Localisation has been a mainstream subject for internet companies like Google, Facebook for over a decade, with most tech giants striving to perfect that elusive formula while importing a product built essentially for one geography and being sold in geographies all over the world. Most multinationals have experimented with multiple models of localisation but without much cogent success.
ShareChat, a home-grown multi-language social media platform, has gained huge traction with its model of selling a ‘local’ product, something that has come to everyone’s attention just recently.
Just look around, Chingari, Trell, Moj and many more have become centre of attraction. While some of the Indian applications have capitalised on the vacuum created by TikTok’s departure in India, ShareChat has had the edge with a longer stay in the game.
A hyper-local model saw an immediate measure of tangible success, with users and downloads swelling by the month. So, what was it that ShareChat did right?
ShareChat ignored English and built a completely non-English social media platform targeting people who were more comfortable in their native languages, most of them being first-time internet users.
“ShareChat was the first social media platform to understand the needs of regional India. The platform was built with a vision to make the internet experience comfortable for the people who prefer conversations in their own mother tongues,” said Debdoot Mukherjee, Vice President - AI, ShareChat
However, building an internet platform from ground zero and scaling it up to a platform of choice for millions of language-first users was not an easy task, says Mukherjee.
While English-only platforms have traditionally addressed one language, ShareChat built a platform targeting various Indian languages. “This was the real challenge given that there were references available for Indian languages”, Mukherjee added.
That created another problem. How to deliver content to the users in their preferred language? ShareChat started building an AI (artificial intelligence) framework to address the problem.
“We believe that for India to become truly digital, we need to make technology accessible and productive for all. As we aim to serve the first time internet users, building a robust AI framework for Indian languages was the first foundation towards the growth,” said Mukherjee.
Content genres on ShareChat mostly revolve around images and short videos. The requirement, therefore, was to design AI capabilities that only did not just understand the text but also visual and audio data--essentially this means that AI models need to interpret content in the same way as humans do.
For instance, “Purani Yaadein” is a popular tag on ShareChat. ShareChat’s AI model succeeded in discerning whether a video, text or audio with this tag has a reference to some sense of nostalgia in order to figure out whether it would be relevant for this tag.
Mukherjee’s team started building an NLP (Natural Language Processing) for Indian languages. Though the process was similar to interpreting English, the team brought in few important differentiation to counter the challenges of making it work in a low resource set up, since most Indian languages have a small fraction of data in digitized formats as compared to English, Mandarin and other European languages.
“A key ingredient in these models lies in the concept of Transfer Learning – the ability of models trained to interpret semantics on a language where data is abundant (e.g., Hindi) to recognize semantics of text in other languages with little data (e.g., Oriya, Assamese).” he elaborated further while explaining the differentiations.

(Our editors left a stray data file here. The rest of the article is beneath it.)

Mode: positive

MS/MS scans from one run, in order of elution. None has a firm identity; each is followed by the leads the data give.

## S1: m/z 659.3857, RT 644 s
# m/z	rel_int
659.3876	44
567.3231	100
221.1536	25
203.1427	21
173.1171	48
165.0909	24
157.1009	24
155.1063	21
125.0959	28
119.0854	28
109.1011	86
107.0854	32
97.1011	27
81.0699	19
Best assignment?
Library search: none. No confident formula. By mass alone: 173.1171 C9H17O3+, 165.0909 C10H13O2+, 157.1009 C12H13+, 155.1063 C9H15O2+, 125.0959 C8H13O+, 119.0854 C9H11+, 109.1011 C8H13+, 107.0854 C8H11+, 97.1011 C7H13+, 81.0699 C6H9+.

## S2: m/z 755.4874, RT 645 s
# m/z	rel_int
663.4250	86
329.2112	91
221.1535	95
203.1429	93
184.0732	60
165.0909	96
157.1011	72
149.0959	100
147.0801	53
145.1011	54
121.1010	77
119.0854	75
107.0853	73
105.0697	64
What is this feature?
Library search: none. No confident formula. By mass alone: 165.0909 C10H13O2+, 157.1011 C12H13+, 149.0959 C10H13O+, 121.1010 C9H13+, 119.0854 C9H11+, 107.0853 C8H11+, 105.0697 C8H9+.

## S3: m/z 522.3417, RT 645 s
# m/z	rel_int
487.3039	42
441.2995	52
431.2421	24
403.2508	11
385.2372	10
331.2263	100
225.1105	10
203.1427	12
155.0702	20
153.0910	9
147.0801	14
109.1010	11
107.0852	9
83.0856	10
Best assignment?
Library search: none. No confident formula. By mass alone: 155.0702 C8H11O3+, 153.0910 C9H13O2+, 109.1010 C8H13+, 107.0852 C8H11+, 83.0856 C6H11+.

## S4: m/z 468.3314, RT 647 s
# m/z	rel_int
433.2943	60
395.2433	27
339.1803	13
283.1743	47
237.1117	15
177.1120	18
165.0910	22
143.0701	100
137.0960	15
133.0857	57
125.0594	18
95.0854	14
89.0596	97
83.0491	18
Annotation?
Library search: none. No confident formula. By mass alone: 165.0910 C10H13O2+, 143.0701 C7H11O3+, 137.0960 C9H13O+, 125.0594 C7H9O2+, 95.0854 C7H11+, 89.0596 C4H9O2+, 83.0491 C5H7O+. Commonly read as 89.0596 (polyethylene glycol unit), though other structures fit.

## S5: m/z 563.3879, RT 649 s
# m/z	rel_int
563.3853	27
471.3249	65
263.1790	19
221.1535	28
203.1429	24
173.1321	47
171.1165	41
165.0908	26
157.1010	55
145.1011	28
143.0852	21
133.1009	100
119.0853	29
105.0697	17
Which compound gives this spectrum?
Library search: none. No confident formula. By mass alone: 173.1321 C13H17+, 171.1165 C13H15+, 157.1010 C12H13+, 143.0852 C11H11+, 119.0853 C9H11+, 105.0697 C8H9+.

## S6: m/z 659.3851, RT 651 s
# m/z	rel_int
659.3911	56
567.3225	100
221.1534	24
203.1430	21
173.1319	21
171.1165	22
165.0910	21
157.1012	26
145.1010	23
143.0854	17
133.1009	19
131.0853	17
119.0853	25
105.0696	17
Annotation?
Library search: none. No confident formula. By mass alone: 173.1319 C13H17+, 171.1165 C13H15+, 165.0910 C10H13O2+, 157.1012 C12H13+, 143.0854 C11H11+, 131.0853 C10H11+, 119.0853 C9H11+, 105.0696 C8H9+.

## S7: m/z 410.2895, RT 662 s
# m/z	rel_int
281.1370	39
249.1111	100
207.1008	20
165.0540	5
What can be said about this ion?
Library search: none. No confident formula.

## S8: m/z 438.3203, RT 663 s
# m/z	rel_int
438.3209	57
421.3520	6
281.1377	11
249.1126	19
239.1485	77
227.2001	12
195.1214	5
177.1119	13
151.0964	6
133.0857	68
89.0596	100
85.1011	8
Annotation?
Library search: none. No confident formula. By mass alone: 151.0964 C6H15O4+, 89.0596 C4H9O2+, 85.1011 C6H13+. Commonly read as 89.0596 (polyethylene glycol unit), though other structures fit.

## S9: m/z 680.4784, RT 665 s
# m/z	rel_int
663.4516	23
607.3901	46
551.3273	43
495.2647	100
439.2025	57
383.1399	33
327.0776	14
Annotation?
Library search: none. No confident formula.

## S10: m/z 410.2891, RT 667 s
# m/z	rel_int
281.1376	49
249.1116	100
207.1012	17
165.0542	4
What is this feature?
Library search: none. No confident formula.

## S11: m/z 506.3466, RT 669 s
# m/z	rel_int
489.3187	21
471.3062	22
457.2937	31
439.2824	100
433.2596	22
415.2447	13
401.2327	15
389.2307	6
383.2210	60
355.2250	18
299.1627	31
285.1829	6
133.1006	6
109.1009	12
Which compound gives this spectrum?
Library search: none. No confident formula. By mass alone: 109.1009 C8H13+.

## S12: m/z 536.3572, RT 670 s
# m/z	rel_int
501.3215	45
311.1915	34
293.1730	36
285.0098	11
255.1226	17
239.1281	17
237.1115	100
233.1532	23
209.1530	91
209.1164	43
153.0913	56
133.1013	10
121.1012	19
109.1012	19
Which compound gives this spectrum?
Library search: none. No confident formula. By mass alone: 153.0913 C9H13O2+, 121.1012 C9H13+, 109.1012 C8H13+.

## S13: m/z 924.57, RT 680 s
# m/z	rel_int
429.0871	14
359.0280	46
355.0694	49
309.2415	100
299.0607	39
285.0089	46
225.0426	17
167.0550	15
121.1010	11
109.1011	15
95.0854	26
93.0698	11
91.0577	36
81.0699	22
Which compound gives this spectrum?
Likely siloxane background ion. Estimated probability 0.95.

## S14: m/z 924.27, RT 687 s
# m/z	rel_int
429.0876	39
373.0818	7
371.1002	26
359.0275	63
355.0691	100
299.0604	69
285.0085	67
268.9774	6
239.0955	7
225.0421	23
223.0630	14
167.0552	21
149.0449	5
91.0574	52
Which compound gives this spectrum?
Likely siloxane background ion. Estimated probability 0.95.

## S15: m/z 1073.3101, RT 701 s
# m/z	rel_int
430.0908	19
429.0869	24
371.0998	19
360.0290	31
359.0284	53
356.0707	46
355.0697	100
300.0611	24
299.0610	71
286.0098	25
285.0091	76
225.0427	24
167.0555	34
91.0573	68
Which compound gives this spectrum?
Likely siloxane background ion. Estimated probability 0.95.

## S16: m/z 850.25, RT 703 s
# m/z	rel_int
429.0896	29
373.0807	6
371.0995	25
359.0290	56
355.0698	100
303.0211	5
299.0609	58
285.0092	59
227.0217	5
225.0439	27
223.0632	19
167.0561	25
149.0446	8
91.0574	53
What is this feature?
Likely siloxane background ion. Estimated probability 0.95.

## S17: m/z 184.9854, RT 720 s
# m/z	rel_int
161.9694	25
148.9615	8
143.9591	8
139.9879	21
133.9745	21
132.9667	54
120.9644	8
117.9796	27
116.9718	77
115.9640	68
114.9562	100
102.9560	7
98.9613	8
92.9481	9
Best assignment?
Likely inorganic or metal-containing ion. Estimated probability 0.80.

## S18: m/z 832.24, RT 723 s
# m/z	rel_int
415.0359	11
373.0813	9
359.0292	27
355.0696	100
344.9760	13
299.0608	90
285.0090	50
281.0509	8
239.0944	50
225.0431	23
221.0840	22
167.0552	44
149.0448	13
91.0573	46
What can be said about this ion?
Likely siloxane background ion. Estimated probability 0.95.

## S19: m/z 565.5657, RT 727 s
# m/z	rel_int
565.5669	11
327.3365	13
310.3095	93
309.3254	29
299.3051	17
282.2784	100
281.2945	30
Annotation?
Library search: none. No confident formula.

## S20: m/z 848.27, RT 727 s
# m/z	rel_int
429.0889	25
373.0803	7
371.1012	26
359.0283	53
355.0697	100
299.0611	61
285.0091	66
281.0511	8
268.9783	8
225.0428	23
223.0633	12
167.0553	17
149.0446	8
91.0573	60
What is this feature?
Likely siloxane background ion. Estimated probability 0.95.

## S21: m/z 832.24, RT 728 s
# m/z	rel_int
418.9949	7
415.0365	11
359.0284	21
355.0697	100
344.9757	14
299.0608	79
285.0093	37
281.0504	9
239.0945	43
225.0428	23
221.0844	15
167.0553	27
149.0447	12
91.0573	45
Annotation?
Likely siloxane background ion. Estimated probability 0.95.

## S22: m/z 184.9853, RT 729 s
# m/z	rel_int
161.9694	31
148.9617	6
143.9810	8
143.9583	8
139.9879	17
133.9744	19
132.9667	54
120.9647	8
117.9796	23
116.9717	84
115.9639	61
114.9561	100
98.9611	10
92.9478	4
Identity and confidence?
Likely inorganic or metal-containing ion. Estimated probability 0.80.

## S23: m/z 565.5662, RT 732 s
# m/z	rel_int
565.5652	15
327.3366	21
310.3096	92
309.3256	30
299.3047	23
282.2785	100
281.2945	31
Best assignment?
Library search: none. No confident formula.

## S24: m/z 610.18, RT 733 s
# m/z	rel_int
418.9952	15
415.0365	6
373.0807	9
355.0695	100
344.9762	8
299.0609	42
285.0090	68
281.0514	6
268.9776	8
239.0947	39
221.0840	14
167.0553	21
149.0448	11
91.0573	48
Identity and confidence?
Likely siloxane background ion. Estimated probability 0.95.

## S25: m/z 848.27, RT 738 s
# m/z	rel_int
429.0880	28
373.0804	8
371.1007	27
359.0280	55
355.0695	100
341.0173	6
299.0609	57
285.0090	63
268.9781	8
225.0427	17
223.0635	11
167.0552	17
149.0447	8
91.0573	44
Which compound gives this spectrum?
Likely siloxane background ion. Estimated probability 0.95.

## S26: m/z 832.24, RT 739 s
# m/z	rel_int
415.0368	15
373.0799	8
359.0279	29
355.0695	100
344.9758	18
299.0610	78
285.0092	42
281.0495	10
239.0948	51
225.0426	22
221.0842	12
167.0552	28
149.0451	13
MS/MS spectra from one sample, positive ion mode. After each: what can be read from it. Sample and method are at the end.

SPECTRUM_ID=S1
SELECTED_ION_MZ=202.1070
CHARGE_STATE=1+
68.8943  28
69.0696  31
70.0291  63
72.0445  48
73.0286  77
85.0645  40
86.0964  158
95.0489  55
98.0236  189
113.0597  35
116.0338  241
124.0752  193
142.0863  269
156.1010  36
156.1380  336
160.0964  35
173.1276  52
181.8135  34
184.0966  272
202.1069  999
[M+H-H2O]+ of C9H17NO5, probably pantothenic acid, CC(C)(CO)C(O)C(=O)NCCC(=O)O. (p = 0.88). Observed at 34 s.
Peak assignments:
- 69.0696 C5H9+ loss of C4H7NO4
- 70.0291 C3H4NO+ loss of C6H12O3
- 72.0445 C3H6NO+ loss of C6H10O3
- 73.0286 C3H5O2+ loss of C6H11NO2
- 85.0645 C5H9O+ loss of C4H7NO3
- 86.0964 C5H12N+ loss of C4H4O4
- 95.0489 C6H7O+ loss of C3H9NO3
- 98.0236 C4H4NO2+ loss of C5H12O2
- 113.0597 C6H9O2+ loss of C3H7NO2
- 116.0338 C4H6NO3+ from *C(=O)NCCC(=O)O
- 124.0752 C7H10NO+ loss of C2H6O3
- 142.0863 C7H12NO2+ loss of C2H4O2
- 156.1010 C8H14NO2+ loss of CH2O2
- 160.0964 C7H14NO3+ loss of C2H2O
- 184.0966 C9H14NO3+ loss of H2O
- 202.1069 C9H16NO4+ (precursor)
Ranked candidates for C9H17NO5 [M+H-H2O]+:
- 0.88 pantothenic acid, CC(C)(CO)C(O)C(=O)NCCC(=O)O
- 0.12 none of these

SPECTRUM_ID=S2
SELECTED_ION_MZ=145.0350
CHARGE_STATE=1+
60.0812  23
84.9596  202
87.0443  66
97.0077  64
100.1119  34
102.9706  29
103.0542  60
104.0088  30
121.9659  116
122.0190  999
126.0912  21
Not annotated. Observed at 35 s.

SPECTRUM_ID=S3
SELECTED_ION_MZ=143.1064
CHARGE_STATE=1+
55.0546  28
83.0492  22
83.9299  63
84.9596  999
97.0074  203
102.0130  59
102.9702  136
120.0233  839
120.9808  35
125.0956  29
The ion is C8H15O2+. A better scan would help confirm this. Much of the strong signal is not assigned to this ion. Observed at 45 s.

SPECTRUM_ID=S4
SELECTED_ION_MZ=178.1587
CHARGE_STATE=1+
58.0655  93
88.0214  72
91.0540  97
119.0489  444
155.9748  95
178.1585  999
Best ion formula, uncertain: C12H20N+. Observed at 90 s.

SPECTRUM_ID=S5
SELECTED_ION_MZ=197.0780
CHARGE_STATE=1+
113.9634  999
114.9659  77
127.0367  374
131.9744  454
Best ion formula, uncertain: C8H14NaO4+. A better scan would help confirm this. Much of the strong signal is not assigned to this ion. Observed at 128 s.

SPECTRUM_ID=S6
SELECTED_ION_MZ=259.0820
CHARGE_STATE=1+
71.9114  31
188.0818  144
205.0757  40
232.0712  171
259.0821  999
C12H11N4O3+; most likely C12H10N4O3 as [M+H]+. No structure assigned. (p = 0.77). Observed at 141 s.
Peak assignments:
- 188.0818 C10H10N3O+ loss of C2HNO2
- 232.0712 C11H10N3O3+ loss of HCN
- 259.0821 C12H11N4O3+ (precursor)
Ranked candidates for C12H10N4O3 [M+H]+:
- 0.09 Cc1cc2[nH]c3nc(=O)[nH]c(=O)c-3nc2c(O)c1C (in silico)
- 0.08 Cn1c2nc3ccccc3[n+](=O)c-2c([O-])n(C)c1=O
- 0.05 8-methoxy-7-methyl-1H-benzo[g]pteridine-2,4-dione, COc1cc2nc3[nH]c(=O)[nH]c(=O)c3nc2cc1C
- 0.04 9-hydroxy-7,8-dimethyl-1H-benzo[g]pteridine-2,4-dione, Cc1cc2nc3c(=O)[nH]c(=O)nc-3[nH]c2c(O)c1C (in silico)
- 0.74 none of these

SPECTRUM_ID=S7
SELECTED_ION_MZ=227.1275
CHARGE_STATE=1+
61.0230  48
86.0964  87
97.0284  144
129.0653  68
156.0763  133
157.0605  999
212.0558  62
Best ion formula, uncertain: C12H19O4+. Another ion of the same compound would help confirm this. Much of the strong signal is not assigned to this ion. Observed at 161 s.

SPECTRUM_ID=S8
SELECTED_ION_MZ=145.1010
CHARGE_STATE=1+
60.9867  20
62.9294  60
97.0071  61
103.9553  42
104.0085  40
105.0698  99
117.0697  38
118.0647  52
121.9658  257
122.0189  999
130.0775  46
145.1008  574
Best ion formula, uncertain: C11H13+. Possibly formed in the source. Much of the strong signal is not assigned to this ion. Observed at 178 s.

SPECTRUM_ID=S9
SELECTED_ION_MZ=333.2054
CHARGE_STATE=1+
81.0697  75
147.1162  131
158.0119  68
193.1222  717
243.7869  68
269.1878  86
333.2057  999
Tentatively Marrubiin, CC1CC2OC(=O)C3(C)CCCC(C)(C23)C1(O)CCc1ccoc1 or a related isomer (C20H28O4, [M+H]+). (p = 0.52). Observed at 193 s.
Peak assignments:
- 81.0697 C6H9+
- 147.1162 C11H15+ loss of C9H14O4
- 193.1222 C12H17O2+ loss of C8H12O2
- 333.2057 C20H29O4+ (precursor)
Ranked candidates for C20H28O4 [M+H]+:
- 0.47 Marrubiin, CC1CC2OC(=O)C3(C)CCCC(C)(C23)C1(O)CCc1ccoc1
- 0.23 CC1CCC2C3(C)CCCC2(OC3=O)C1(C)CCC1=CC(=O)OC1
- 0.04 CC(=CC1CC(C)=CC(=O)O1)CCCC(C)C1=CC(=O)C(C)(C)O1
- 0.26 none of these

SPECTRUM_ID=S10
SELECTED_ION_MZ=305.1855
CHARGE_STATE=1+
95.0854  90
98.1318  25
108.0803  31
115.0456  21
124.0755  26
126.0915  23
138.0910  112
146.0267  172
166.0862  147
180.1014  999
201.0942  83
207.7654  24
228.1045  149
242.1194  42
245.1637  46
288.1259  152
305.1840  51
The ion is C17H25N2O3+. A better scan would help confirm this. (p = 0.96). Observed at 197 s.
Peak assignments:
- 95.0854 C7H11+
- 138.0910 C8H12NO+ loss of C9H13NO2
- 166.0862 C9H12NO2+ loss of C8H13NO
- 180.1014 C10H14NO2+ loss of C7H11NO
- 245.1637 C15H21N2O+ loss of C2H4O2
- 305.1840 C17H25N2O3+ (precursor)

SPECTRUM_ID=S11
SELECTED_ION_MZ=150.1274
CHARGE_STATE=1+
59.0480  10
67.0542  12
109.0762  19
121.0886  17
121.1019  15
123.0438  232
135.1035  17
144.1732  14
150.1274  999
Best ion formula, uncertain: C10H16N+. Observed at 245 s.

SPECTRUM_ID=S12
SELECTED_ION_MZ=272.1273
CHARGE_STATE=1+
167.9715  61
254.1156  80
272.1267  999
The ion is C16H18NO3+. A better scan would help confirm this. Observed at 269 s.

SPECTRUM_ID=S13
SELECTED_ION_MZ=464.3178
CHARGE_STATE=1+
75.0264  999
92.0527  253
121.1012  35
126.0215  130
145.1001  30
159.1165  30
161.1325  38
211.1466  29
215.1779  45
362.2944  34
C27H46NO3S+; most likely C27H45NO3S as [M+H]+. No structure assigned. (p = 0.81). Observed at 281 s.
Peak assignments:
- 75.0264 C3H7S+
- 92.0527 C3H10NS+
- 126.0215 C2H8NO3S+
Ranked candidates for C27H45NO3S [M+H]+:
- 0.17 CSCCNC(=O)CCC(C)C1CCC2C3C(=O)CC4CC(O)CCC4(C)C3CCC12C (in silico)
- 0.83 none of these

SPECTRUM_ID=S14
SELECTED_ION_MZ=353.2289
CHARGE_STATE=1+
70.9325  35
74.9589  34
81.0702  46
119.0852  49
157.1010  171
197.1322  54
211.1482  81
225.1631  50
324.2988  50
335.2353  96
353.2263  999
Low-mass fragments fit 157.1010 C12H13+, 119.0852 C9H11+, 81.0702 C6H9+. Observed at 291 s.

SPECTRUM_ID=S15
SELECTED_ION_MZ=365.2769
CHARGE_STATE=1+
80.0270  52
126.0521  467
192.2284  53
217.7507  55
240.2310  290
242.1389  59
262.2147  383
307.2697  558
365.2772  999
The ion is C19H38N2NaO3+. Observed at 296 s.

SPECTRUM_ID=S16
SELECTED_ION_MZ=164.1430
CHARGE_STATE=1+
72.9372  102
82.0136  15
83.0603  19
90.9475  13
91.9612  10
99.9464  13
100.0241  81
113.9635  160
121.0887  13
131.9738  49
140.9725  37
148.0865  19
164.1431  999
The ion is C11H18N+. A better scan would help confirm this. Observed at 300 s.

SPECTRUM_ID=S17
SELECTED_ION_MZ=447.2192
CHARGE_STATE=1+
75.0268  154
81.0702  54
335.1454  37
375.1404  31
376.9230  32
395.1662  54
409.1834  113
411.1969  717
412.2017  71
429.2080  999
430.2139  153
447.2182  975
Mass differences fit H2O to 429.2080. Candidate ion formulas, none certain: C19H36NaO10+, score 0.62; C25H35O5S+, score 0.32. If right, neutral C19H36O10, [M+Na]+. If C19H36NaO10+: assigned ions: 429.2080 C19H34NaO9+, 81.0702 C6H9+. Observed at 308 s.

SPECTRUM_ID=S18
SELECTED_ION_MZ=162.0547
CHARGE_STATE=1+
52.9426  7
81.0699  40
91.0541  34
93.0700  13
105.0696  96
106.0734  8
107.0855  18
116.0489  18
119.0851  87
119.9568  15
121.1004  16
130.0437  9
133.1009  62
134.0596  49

Even though he has been driving ShareChat’s AI and data science vision, he also feels the entire Indian startup ecosystem is getting creative with their AI framework - be it social media, e-commerce, edu-tech etc.
According to Mukherjee, “Every startup needs to find what the virtuous cycle of AI looks like for them – one where the core user experience is improved by AI, which leads to more adoption of the product and that in turn leads to continuous improvement in the quality of the models with more data being collected.”
While the Indian startup ecosystem is maturing in the AI landscape, the world is catching up with the GPT3 model. GPT3 is the third generation language prediction model, created by OpenAI with a capability of 175 billion machine learning parameters.
Although optimistic, Mukherjee remains equally cautious. He said, “The exact capabilities of the model and the possibilities that lay ahead will only become clear when OpenAI publishes details on the dataset that was used to train the model. Until that happens, we can’t be sure what patterns have been memorized by the model and how effectively it can generalize to perform on new tasks.”
At ShareChat, he has done some GPT experimentation too.
The experimentation started with an internal team session on how can AI be taught to be creative? Developing AI for artistic tasks has seen a lot of momentum in recent times but Debdoot’s team could not find examples of doing this for Indian languages.
His team decided Shayari to be the subject of this exploration. The team investigated Hindi Shayari using GPT2 model and used Reinforcement Learning to increase fluency, coherence, and meaningfulness of the generated poems by designing rewards focused to enhance each of these dimensions.
Debdoot said, “It was a toy project to explore the possibilities for AI-driven creative content generation. It allowed us to deepen our understanding of how AI models can be tuned to infuse greater fluency and coherence for generating poetry in Indian languages.”
ShareChat, the platform is speeding ahead with an equally ruthless momentum. The platform today clocks over 160 monthly active users. Moj, the newly launched short video format by ShareChat, has over 80 million active users.